Following the statement of the Prime Minister on 23 March, only essential businesses and commercial premises are permitted to remain open. These measures are effective immediately and the relevant authorities, including the police, have been given the powers to enforce these measures.
In this article, we highlight some issues that may arise from a UK real estate perspective.
Most standard leases include an obligation on the Tenant to comply with all statutes and notices made by competent authorities. As a result of this clause, a tenant is obliged to comply with the governments’ COVID-19 action plan. However, careful consideration must be given to the interplay with specific lease terms, such as ‘keep open’ clauses and other obligations in the lease. Landlords and tenants are advised to consult legal professionals regarding the impact of closing commercial premises.
For those occupying premises pursuant to licences, commercial contracts or other arrangements careful consideration must be given to each arrangement in accordance with its terms.
The Coronavirus Act 2020, which became law on 25 March, has suspended a landlord’s ability to take forfeiture action against tenants who cannot pay their rent. These measures are effective from 26 March 2020 until 30 June 2020 (a date capable of being extended by the government).
It should be stressed that the moratorium on forfeiture only covers non-payment of rent. It does not apply to other breaches. Therefore, it remains open to a landlord to serve a s146 Law of Property Act 1925 notice for a breach other than non-payment of rent.
A number of landlords are approaching their tenants with proposals to share the rental risk and reaching voluntary arrangements. Any arrangement should be recorded in clear terms reflecting what has been agreed between the parties and should include provisions requiring any government assistance given to the tenant to be declared to the landlord.
When considering rent concessions, parties may agree that landlords can draw down on rent deposit funds to ease tenants’ cashflow issues. Appropriate provisions extending the date by which the account has to be topped up would need to be included.
Most leases require tenants to pay an insurance premium to their landlords for insurance coverage from certain insured risks. If the definition of insured risks in a lease is wide enough to cover the pandemic, there may be a clause in the lease that entitles the tenant to a rent suspension. However, in the majority of insurance policies, the pandemic is unlikely to be classified as an insured risk, so the terms of each policy must be checked.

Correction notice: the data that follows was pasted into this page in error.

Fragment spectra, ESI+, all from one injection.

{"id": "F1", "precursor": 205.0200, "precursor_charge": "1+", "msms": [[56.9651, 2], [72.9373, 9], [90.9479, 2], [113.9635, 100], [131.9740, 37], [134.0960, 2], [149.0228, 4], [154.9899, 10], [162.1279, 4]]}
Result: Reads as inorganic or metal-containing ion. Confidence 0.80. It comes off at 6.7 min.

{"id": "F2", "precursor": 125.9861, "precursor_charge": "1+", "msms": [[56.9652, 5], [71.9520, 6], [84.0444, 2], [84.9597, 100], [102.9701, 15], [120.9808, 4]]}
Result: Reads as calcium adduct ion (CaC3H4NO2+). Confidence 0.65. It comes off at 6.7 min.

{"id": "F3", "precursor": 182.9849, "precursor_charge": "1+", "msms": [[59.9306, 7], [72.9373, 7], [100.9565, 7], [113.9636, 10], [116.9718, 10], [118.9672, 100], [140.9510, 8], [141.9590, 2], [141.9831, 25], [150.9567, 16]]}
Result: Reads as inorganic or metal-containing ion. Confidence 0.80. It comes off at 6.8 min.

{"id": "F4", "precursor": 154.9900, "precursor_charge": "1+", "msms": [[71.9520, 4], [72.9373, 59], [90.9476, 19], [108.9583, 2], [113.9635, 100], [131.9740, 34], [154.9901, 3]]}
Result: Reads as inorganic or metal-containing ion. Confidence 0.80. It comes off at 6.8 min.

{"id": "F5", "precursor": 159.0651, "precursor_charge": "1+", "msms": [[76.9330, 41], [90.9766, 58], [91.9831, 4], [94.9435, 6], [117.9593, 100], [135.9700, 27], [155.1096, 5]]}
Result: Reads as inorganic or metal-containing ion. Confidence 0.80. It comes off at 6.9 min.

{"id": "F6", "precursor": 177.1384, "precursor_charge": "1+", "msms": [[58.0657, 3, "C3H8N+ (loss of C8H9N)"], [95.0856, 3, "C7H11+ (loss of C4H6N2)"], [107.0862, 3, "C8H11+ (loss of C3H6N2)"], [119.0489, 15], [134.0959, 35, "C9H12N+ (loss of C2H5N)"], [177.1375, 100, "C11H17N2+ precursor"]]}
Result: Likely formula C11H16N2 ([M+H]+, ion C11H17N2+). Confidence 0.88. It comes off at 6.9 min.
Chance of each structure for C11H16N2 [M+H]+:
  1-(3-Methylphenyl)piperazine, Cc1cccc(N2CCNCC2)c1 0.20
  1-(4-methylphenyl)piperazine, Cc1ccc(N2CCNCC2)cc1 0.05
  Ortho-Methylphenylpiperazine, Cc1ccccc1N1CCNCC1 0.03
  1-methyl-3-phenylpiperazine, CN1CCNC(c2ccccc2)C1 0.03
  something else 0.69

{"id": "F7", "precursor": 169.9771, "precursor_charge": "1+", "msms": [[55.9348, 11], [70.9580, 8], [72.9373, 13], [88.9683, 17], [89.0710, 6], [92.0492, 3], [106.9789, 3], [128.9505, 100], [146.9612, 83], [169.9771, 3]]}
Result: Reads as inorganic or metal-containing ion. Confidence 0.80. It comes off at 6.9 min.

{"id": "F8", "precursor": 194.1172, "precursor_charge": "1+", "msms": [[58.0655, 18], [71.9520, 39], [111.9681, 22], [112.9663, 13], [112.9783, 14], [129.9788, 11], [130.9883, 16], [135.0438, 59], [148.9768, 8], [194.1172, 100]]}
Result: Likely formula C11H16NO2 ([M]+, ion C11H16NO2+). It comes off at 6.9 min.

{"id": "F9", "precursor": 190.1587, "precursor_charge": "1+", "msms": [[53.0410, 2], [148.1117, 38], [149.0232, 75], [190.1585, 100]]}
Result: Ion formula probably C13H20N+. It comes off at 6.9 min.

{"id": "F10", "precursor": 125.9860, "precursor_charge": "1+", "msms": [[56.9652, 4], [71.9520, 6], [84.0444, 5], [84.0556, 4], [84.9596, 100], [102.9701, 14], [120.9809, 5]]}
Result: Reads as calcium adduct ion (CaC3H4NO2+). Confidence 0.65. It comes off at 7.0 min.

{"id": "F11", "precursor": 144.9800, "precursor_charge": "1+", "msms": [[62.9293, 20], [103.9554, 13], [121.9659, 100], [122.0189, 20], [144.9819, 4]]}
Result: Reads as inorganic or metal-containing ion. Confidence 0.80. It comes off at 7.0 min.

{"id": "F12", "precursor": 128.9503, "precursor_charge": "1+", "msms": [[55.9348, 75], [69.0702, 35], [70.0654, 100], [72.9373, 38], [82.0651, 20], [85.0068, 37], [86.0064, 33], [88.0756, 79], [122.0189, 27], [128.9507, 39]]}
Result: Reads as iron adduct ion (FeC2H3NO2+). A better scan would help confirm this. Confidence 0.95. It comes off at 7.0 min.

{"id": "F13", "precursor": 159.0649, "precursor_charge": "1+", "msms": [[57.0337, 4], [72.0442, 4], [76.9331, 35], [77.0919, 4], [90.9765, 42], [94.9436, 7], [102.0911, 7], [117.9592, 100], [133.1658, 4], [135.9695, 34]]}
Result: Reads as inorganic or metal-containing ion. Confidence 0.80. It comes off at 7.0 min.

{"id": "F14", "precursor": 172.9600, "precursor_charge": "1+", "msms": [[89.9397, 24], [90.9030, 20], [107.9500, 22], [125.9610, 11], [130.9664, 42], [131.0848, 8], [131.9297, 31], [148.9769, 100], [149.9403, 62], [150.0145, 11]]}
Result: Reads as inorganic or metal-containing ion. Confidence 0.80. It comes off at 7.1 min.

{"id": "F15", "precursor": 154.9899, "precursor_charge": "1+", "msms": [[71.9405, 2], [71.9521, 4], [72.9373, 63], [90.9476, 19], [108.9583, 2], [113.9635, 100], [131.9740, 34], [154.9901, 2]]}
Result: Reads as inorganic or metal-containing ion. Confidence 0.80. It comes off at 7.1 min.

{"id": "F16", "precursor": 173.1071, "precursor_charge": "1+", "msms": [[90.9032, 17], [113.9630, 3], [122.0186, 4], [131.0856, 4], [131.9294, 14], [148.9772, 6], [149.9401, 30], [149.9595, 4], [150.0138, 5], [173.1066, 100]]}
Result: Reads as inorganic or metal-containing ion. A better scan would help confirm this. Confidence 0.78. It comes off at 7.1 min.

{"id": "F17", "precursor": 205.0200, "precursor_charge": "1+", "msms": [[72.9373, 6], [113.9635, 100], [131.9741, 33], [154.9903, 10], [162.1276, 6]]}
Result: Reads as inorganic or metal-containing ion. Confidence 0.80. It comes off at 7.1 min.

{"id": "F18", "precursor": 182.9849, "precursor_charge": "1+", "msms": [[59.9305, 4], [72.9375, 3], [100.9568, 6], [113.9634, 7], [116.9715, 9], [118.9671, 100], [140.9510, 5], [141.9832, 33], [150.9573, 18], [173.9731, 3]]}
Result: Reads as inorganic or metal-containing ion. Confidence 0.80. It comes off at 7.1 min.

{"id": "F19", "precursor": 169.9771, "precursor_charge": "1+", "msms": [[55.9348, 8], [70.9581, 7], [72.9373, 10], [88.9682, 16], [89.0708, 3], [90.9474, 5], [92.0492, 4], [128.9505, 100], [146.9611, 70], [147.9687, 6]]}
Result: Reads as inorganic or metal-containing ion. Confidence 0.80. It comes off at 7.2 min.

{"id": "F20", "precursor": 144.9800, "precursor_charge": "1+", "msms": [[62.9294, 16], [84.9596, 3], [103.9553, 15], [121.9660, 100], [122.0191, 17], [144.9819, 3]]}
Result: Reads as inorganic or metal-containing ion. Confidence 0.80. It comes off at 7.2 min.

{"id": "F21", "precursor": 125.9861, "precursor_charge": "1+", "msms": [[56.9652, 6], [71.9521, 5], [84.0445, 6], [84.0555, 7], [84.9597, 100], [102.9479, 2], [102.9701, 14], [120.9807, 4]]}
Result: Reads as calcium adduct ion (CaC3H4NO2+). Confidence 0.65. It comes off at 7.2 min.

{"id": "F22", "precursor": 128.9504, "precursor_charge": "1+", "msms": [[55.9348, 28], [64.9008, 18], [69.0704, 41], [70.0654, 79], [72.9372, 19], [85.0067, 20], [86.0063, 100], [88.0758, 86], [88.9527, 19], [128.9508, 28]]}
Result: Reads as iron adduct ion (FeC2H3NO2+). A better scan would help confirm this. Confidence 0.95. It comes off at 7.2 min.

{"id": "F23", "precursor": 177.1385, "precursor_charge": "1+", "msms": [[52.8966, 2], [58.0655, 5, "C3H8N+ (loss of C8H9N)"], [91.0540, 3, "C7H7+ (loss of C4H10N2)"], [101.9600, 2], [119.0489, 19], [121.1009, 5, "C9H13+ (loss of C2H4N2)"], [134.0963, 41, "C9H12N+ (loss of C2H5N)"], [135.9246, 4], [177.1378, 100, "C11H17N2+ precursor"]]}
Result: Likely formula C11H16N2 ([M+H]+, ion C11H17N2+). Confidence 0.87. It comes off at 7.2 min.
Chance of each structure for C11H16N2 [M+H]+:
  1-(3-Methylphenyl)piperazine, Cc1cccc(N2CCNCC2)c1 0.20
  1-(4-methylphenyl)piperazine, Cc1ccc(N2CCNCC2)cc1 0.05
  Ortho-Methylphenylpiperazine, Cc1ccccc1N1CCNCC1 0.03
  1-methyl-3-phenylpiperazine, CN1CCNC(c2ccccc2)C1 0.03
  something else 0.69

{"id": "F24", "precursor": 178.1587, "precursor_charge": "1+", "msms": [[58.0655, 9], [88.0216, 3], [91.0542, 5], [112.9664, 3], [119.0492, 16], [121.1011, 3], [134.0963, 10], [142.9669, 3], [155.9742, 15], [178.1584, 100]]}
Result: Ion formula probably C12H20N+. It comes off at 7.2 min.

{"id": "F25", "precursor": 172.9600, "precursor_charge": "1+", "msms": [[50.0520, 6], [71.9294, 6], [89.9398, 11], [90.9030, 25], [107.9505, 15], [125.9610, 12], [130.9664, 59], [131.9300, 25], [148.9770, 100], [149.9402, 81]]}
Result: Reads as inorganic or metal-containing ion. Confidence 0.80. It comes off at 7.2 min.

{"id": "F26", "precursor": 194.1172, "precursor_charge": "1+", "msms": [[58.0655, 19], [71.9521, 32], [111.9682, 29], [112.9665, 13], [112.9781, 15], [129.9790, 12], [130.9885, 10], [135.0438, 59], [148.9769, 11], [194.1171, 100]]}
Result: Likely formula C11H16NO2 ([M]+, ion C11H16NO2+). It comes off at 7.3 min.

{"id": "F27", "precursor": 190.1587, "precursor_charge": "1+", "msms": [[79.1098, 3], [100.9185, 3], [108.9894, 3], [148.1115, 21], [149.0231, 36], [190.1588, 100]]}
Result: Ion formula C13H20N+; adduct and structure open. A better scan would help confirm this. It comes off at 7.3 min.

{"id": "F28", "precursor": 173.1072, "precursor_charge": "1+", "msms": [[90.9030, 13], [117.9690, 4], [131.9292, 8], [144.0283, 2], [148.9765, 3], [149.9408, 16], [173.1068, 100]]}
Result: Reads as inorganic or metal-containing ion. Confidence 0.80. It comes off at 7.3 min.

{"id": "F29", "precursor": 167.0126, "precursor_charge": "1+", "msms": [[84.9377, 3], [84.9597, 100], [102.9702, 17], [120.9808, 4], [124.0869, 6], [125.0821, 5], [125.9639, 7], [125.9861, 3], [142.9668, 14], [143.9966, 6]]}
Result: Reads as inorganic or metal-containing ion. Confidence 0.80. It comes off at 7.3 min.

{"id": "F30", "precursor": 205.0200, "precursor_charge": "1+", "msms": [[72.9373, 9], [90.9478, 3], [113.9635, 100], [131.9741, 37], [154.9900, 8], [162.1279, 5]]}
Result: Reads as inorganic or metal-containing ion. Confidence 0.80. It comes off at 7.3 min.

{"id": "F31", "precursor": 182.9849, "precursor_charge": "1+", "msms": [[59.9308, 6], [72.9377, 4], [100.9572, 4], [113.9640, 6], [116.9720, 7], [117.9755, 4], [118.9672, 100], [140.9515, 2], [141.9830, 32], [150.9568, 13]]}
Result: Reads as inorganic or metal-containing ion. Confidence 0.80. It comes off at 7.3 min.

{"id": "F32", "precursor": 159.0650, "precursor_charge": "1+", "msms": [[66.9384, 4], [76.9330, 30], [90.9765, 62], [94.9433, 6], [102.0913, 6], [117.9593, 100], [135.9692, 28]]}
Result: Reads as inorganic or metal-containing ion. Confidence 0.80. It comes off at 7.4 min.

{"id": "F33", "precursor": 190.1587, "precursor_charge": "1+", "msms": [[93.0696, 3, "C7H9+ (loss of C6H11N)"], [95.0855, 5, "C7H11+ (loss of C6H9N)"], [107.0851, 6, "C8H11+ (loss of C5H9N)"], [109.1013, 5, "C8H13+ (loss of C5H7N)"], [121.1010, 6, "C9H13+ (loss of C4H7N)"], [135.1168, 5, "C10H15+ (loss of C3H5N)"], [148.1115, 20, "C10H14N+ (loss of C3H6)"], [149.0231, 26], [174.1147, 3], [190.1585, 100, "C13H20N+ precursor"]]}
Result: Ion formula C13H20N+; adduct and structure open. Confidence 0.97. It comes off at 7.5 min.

Health and safety
In almost all cases, it will be for the tenant to consider any threat to the health and safety of its employees. However, Landlords who are employers will also have duties to their staff and others regarding risks posed from infectious diseases. Failure to comply with these requirements can have serious consequences – for both organisations and individuals.
Although there is currently no explicit legal obligation on commercial landlords to provide extra cleaning services to prevent COVID-19 spreading in their premises, many are providing more frequent and thorough cleansing of common parts. Supplying these extra cleaning services will have cost implications, and commercial landlords should check the service-charge provisions in their leases to ensure such charges are recoverable.
The situation is constantly changing. Landlords and tenants should keep up to date with the latest guidelines issued by the UK government and engage with your landlord or tenant (as the case may be) to agree concessions acceptable to both parties but ensuring these are documented in very clear terms signed by both parties (and any guarantor) to avoid future disputes.
All parties should review any obligations in leases, contracts and other land instruments in light of COVID-19 and ensure relevant epidemic wording is drafted into any new contracts of land.
This article does not constitute legal advice and reflects the situation as at 26th March 2020. Please get in touch with Wellers Law Group if you require assistance on real estate matters or any wider business issues.
If you would like to talk to a solicitor about these issues, please contact Nina Rajani in our London office on 020 7481 6387, Asma Shamim on 01372 750103 in our Surrey office, Mohit Chopra in Bromley on 020 8290 7953 or Duaa Izzidien in Sevenoaks on 01732 446371.